It is possible to collect a vast fountain of valued and precious information and insights into a person, illustrating to us all how such treasured moments in time can exemplify who they have become.

This powerful awareness enables us to visualise a less fragmented image of a person, and instead digest the phenomenal lifetime that has become the person in front of us.

What a privilege to be invited to enter such a remarkable world of diversity and wonder, and to share the extraordinary magic with those who breathed it.

Knowing a person on such a glorious, personal level, may be the catalyst to creating opportunities that eliminate their inner despair and pain, imparting hope, uplifting the soul and raising self-worth.

By recognising the life transitions of another, interacting on a human level, connecting with compassion, and acknowledging emotional desires, we may effectively endorse social understanding, intimacy, comfort and warmth.

The emphasis should therefore be focused wholly on the person, to guarantee our attentiveness and utmost flexibility captures their essence, values their life experiences and acknowledges the place they continue to hold in the world.

Only then can we embrace a person within their own private actuality and empower ourselves to preserve their integral rights as a human being.

The exquisiteness of nostalgia and validation of life experiences

Recognising the evolution of a person throughout their own splendid journey and divergent life transitions, allows us to honour their humanity, retaining those wonderful elements required to enable us to cultivate compassion by learning to respect and value others.

We cannot deny how these myriads of experiences contribute to a lifetime of development and must ensure these aspects of a person’s spirit are always retained, holding a significant place within.

We do not have the right to savagely reject others nor strip people of who they are, purely because we are so unyielding, and lack the ability to see life through their eyes.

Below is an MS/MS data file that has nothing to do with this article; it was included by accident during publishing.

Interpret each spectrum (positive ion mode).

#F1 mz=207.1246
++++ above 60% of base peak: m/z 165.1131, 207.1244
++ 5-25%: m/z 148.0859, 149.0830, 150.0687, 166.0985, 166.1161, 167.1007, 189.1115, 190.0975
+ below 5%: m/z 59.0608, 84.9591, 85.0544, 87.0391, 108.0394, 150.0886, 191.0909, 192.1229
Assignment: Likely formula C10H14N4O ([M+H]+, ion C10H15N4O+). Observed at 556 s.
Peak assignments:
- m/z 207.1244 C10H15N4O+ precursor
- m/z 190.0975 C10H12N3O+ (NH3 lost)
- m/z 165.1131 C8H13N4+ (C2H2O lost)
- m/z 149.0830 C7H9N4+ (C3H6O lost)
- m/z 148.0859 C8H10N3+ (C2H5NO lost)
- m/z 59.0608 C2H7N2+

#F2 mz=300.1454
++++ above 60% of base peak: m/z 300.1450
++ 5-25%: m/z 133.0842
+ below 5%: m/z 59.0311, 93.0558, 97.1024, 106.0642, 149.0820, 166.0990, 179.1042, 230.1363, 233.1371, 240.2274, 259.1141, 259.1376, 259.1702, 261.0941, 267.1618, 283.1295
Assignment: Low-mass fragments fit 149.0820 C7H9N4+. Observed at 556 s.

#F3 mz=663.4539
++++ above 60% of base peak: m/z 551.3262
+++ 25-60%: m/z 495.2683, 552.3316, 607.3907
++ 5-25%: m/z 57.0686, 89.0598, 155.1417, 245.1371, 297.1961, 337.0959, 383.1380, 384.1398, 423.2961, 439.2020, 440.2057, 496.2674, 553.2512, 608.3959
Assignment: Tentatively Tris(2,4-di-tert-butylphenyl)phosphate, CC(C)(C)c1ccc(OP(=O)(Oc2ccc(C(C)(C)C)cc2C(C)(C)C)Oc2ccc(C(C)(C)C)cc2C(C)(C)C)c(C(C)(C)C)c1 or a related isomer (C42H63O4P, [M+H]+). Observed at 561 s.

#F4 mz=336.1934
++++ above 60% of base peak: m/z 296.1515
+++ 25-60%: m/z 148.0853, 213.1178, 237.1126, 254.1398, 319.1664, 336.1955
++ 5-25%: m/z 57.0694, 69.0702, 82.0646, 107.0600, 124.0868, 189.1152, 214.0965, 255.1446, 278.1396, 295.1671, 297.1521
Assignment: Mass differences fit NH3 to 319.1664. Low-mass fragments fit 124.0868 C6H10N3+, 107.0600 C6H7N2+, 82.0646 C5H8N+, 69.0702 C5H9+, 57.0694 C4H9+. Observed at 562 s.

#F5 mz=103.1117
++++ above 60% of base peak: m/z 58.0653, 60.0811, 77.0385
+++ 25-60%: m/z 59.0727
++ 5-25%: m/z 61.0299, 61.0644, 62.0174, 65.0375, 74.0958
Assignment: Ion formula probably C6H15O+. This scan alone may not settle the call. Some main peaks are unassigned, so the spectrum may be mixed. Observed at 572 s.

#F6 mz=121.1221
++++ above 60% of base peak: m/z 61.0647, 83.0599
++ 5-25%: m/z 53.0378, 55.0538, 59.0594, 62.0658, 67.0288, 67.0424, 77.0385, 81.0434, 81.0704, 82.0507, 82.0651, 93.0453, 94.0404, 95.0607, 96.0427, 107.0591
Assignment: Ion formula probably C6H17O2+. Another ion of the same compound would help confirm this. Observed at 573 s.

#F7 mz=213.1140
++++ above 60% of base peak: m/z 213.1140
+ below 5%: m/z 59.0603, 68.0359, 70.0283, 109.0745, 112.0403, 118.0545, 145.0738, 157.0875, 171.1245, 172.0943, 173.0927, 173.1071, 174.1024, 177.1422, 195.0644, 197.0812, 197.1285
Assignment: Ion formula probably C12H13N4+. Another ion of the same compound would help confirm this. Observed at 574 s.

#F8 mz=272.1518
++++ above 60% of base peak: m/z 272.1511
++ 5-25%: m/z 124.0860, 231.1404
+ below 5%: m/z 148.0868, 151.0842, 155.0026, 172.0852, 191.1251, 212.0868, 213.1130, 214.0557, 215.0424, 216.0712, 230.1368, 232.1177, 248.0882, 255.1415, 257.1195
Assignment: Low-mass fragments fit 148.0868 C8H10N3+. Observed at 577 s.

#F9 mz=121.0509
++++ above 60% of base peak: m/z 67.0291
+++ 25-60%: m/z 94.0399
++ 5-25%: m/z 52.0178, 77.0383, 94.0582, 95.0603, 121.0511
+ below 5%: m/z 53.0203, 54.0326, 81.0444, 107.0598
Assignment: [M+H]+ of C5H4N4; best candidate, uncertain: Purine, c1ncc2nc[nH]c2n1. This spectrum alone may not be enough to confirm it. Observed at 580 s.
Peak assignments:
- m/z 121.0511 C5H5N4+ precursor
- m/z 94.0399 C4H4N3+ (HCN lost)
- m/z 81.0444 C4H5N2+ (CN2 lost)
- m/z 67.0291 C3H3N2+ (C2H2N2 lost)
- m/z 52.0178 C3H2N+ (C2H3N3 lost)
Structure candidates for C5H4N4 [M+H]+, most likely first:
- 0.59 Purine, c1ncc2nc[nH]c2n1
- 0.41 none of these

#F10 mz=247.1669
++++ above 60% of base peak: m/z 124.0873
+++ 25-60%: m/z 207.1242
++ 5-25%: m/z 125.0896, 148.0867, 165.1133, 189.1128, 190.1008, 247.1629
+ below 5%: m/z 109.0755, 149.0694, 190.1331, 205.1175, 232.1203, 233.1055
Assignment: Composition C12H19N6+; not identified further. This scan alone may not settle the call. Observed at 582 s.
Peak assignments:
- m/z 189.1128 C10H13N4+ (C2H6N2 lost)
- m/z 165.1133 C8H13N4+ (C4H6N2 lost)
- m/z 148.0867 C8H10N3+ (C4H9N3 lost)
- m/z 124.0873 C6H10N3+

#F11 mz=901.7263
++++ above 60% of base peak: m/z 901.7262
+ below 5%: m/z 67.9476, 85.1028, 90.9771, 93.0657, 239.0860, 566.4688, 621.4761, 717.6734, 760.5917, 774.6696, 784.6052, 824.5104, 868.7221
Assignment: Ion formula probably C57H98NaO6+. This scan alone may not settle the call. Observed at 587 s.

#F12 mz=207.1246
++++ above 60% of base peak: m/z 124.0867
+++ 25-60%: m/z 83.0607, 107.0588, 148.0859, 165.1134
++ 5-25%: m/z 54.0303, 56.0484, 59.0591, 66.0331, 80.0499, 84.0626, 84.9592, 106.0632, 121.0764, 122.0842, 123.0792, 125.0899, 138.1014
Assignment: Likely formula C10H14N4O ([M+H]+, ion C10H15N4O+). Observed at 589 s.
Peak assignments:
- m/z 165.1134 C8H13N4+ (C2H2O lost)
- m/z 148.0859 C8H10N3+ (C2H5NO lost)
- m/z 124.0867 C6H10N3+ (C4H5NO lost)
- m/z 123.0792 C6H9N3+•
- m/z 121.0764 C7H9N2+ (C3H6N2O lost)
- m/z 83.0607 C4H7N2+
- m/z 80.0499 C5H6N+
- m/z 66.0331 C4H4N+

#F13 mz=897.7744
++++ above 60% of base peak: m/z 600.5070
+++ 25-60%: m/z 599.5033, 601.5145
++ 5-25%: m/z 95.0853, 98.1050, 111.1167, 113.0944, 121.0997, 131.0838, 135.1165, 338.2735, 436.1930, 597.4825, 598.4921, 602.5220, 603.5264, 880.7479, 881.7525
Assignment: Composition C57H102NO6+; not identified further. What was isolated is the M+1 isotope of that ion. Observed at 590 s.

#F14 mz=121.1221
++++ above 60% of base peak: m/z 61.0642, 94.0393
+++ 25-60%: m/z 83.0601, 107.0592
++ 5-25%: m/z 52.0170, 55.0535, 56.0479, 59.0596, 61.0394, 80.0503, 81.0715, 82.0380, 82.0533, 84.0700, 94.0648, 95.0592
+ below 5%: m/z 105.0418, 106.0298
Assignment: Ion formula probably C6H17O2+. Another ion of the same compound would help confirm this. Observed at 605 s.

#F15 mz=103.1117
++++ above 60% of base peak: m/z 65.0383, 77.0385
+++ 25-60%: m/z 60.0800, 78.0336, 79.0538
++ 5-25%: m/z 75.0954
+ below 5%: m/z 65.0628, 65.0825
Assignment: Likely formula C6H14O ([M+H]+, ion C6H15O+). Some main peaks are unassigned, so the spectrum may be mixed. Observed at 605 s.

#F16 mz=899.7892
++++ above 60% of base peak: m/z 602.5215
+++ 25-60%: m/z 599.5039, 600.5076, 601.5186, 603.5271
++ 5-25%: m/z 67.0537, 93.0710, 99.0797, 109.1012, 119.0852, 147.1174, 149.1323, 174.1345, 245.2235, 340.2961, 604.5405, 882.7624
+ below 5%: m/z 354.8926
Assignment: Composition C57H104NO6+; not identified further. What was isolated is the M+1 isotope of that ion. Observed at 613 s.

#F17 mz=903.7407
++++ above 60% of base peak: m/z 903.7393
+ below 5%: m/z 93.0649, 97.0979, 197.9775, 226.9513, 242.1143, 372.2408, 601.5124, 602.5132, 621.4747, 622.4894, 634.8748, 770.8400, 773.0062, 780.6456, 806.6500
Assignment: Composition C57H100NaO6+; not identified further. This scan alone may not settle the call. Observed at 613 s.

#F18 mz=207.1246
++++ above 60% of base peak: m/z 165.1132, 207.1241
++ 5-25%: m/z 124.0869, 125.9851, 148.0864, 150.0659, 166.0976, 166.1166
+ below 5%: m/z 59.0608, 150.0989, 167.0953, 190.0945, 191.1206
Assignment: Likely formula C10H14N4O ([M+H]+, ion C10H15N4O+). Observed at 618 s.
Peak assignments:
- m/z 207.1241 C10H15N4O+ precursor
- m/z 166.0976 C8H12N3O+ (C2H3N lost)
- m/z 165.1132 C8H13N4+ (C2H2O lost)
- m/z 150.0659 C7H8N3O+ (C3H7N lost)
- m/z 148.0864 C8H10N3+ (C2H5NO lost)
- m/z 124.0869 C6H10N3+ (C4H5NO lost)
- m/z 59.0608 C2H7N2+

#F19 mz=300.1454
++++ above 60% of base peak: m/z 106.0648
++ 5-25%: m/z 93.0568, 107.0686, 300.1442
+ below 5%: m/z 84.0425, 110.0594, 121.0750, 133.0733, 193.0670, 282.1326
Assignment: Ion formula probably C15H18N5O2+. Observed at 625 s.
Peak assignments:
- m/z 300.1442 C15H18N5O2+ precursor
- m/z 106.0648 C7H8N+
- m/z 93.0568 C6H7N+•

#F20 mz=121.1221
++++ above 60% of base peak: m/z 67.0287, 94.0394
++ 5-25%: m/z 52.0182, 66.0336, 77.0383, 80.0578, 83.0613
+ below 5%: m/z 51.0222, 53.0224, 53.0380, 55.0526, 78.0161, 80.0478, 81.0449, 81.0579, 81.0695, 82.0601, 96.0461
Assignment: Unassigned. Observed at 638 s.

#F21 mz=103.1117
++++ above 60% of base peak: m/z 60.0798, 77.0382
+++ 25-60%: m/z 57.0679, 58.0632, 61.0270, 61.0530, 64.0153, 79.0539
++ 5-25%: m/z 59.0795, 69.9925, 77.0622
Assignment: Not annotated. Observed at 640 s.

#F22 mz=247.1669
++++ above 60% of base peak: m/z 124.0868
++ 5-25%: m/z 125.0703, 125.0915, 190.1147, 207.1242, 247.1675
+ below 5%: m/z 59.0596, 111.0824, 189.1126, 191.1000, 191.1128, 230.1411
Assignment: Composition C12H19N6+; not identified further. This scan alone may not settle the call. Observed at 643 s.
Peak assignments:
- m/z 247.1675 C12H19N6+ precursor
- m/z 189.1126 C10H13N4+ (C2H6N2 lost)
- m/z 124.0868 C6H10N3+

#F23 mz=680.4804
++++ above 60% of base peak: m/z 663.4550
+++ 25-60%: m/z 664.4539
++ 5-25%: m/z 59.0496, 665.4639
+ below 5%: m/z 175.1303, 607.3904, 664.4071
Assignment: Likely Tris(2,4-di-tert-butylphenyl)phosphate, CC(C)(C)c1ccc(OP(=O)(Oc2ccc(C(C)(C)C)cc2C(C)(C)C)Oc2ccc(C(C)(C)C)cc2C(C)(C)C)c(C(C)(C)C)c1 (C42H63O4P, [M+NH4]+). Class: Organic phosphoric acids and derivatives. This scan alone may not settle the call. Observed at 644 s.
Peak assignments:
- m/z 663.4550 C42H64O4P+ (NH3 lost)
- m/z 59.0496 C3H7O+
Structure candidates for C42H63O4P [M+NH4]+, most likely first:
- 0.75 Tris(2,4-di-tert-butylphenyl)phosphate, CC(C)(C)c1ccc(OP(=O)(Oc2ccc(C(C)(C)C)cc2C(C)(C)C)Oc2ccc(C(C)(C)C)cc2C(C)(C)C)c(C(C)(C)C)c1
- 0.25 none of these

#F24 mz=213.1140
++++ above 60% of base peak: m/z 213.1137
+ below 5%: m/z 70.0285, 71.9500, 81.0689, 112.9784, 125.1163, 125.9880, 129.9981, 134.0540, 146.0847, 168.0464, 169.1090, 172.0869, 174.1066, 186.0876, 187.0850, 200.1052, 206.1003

Reminiscence and validation are both a powerful and fascinating technique used when acting compassionately and initiating positive interaction.

Through the precious, poignant beauty of nostalgia we can empathetically capture the essence of a person, whilst linking and validating their long-term passions, sentiments and memories, to the present moment.

This heightened awareness allows us to function on a transformed stratosphere and permits us to demonstrate untainted deference for lives well lived.

Why would we not desire to sit down with a person who is older and usually much wiser, than us? Why would we not be caring enough to enter, learn and discover what it is that makes their world real and tangible?

All people are made up of innumerable captivating moments in time, superb stories, heartbreak we possibly cannot envisage, poignant and sweet memories, horrific loss, incredible joy, and uplifting recollections that make their story complete.

These wonderful images of life, painted by the artist themselves, can successfully close the gaps between our broken generations and foster total appreciation of the differences that make us so very special.

The use of old, faded, photographs that may curl at the edges, hold moments in time for eternity.
Song and dance can sift through the years and make smiles appear where none have flitted for so long. Sentimental possessions and little trinkets may all generate contact and interaction on a level that does not only rely on verbal interaction.

Anything can be shared if only we showed some interest.

“The worst part of holding the memories is not the pain. It’s the loneliness of it. Memories need to be shared.”

Lois Lowry

Children are also a wonderful and delightful source of non-judgemental, unconditional honesty and acceptance.

They are exceptional in the innate skill they possess in ‘taking people as they come’.

They do not have inbuilt stigmatised or stereotypical arrogances clouding their virtuous innocence.

Only we, as the role models of the younger generation, foster negativity in our children’s hearts and minds.

Therefore, it is we who must create change, teaching our offspring to develop the skills required to mature in a fashion that allows humanity to learn to cherish one another, and exist together as one, because of our differences, and not in spite of them.

“What should young people do with their lives today? Many things, obviously. But the most daring thing is to create stable communities in which the terrible disease of loneliness can be cured”.
Kurt Vonnegut

This completes Part 4 of “Loneliness is the Ultimate Poverty”, written by Leah Bisiani.